Much like mental cravings the third phase, emotional cravings, can show up at the most inopportune times. These are the little buggers that creep up on me from time to time. I hypothesize emotional cravings are brought on subconsciously in times of emotional stress. Frequently they are brought on by triggers and anything, particularly in early sobriety, can be a trigger. Why might that be and what’s the response to combat them? To answer that we must get to the root of the question behind why people become addicted to drugs. At first glance this question might seem overly broad, I know for me that I thought I used for a multitude of reasons: to celebrate, handle loss, unwind, amp up, and pretty much any other other reason I could justify. In short, if the day ended in “Y” it was good justification to use, but if you weed through all that BS there’s a rather simple reason behind why I used with such feverish regularity: it had become a coping mechanism. To paraphrase the saying, “Monkey see, monkey do” monkey experience adverse external stimuli, monkey consume dope for twelve years straight. Emotional cravings reappear because we’ve developed a conditioned response in deal with external stressors our lives encounter in the form of a pill, drink, smoke, line, or shot. With this in mind, answering the question how do we plan a counterattack against emotional cravings might seem obvious. We develop new, healthy coping skills.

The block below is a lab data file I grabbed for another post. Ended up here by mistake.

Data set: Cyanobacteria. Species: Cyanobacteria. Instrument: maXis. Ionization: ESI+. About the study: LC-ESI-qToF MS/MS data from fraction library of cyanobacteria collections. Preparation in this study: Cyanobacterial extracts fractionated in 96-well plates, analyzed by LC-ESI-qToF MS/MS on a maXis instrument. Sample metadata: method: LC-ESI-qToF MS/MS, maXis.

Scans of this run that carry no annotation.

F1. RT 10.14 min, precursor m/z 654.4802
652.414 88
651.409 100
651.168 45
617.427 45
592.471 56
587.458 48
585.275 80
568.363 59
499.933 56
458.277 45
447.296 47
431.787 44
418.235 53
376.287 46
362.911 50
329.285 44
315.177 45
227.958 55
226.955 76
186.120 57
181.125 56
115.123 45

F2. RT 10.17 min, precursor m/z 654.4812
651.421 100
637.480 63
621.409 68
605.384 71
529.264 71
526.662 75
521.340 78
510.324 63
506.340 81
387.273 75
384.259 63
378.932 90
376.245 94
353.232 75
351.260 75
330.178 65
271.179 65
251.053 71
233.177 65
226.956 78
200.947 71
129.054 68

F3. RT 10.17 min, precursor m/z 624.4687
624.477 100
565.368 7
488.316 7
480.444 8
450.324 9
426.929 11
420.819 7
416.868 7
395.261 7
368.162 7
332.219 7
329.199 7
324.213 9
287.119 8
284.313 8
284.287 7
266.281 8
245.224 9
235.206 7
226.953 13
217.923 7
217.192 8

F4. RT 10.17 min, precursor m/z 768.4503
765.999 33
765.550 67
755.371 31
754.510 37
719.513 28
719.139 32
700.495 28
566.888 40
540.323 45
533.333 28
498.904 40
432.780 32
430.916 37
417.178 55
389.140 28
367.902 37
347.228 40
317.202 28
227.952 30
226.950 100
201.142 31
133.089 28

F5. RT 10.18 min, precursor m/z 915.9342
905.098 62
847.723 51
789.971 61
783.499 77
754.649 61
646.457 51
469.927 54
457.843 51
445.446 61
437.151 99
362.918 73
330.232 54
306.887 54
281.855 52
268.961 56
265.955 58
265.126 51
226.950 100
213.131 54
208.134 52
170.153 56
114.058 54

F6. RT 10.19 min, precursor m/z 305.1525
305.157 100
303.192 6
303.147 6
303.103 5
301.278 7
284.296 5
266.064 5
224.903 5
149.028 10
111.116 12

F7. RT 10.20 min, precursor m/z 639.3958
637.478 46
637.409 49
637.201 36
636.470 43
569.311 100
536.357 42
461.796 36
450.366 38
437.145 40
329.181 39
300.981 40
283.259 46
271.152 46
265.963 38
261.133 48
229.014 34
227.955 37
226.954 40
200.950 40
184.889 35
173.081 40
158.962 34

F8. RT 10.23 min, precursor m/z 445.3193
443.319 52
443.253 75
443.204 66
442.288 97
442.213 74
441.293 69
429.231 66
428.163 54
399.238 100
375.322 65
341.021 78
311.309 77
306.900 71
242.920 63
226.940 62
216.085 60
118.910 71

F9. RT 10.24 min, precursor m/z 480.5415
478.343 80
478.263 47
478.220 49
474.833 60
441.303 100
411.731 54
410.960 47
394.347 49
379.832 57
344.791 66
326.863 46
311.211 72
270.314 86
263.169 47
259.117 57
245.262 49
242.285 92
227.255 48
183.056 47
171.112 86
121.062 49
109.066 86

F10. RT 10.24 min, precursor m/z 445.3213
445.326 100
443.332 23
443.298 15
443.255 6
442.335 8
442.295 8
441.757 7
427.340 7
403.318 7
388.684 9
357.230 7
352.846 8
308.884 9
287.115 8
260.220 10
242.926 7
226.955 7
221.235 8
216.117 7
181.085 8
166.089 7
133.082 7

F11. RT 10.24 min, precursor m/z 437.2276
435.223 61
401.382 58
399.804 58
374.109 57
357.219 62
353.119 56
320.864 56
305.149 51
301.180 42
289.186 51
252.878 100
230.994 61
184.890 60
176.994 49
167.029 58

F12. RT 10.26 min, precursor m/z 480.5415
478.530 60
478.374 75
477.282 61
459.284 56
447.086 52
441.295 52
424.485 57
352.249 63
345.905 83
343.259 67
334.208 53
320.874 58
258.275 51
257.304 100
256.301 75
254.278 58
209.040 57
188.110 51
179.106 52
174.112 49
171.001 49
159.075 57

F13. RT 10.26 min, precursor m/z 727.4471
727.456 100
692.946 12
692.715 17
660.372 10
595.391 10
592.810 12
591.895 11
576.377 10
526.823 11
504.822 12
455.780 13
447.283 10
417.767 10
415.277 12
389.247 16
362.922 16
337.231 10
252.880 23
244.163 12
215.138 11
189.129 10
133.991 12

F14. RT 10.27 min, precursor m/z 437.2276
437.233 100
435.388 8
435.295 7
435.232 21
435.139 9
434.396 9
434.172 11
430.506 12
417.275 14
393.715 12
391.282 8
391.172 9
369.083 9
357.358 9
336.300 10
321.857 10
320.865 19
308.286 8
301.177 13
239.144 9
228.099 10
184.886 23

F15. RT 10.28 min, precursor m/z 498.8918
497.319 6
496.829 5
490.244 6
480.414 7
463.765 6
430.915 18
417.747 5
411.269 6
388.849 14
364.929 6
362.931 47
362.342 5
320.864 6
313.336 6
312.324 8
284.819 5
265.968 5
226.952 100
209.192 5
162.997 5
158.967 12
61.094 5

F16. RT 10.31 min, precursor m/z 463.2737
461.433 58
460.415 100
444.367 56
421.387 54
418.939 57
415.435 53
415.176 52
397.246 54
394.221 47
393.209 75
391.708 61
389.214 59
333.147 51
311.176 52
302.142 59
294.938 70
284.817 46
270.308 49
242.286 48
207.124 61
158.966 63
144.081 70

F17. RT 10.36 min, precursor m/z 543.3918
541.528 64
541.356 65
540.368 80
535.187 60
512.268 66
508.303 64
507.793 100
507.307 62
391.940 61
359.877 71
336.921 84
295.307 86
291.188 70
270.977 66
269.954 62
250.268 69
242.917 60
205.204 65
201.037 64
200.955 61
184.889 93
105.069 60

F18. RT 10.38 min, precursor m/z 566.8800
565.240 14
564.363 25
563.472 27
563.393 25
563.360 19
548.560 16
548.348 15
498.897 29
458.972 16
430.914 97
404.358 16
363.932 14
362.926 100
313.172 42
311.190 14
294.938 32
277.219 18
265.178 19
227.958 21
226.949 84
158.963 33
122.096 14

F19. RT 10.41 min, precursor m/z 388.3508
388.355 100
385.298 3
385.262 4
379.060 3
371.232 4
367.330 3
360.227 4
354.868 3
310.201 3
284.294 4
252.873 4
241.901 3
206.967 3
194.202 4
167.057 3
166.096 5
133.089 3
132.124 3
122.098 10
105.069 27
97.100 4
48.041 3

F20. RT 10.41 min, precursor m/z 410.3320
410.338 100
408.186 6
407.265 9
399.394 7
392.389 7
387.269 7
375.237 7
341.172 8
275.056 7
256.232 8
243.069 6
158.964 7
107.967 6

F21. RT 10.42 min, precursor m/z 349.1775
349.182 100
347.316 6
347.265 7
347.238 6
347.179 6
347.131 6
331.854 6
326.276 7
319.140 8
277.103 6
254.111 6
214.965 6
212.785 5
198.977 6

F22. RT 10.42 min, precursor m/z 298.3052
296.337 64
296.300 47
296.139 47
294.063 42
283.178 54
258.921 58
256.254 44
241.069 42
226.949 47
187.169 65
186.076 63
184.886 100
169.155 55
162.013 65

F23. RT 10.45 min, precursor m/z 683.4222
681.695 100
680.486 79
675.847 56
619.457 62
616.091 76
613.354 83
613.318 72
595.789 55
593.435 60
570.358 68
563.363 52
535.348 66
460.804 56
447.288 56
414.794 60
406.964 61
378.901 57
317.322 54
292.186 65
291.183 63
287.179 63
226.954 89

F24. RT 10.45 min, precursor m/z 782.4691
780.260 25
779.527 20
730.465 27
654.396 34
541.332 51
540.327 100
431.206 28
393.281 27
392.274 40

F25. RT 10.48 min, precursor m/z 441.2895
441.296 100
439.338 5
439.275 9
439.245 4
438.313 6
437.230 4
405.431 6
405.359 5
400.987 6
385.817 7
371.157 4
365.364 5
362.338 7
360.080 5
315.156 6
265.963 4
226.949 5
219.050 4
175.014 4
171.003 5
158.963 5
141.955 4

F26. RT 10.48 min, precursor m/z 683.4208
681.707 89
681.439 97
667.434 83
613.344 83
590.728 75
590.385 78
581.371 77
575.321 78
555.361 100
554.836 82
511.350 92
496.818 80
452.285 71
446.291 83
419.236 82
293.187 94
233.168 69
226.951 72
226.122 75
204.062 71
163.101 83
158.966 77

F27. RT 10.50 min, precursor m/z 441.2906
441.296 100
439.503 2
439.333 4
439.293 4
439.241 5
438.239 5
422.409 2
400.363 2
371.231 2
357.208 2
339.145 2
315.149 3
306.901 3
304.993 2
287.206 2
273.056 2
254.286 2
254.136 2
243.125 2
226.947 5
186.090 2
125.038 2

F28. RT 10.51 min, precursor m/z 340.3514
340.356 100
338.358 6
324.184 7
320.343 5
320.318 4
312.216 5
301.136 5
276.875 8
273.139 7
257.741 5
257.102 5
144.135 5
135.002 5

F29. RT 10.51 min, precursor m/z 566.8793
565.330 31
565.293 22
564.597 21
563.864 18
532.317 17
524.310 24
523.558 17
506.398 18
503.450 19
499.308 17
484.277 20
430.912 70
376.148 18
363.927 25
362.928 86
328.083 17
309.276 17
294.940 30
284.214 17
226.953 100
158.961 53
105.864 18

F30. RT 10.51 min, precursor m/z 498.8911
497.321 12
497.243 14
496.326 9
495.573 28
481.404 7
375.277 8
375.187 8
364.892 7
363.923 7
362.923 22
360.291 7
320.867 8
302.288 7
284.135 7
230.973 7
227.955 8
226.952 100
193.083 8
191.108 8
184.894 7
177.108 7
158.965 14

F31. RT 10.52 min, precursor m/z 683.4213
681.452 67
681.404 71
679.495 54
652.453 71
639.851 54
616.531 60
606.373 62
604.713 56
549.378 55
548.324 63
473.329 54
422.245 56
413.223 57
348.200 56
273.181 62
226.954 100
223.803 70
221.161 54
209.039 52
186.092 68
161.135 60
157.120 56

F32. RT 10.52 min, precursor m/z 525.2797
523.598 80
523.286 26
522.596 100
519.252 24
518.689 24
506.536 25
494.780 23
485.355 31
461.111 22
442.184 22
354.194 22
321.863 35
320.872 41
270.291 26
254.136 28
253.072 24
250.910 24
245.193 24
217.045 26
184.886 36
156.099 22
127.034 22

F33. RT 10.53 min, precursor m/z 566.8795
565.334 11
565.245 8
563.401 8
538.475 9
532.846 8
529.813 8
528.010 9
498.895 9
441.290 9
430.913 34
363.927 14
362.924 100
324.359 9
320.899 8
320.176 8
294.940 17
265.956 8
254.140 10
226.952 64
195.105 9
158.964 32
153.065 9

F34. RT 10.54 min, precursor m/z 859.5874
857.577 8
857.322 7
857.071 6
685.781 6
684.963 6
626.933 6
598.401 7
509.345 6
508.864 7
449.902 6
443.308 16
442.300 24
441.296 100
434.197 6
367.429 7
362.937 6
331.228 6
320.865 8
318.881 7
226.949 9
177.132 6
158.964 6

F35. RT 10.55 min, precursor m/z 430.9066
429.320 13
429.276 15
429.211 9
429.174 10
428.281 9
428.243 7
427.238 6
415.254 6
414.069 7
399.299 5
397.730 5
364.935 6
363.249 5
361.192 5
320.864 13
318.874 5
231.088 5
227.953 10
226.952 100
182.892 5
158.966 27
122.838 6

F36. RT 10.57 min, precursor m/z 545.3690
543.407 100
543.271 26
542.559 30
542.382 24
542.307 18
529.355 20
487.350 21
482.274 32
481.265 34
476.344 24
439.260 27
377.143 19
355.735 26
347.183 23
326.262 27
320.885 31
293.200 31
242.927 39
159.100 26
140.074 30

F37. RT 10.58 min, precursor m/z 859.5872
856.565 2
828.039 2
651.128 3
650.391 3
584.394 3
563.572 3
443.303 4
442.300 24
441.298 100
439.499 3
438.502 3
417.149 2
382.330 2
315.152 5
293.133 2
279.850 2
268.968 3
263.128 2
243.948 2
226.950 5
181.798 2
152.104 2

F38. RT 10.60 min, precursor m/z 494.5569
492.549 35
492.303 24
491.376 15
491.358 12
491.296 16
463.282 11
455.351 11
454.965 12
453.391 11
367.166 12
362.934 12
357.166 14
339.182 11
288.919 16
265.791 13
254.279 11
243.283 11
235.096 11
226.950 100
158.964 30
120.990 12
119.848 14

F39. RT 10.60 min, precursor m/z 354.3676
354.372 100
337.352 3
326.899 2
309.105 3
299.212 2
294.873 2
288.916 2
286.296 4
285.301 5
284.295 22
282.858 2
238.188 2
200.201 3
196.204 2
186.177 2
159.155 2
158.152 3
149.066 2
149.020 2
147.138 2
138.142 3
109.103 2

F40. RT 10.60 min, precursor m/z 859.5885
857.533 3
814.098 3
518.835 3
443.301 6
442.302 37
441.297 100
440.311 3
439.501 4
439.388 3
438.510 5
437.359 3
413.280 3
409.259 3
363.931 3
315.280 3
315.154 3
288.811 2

Have you ever wondered why some people seem relatively unbothered by cravings while others deal with them for years? It’s likely because those users had developed acceptance and healthy coping techniques predating their drug use. It was why the mental cravings were not present for me following my third trip to rehab. Taking this rationale a step further I believe this is the reason why some people don’t seem to ever cross that invisible line between recreational drug user and chemically dependent drug addict. While some people (myself included) are seemingly addicts even before illicit substances are a part of the equation. Speculation aside, the hard truth is this: the urge to use never really goes away completely. There’s still days when sweet siren song of a Fentanyl patch calls my name, but here’s the good news. They don’t hang around at all times and when they do occur these moments are fleeting. There you have it, my take on cravings and my best practice approach as to how to handle them. My opinion is that cravings occur in three stages physical, mental, and emotional. The first round, physical cravings, are inevitable. The second and third phases, mental and emotional cravings, can be muffled using the above listed techniques. Below are a list of tips when it comes to battling cravings.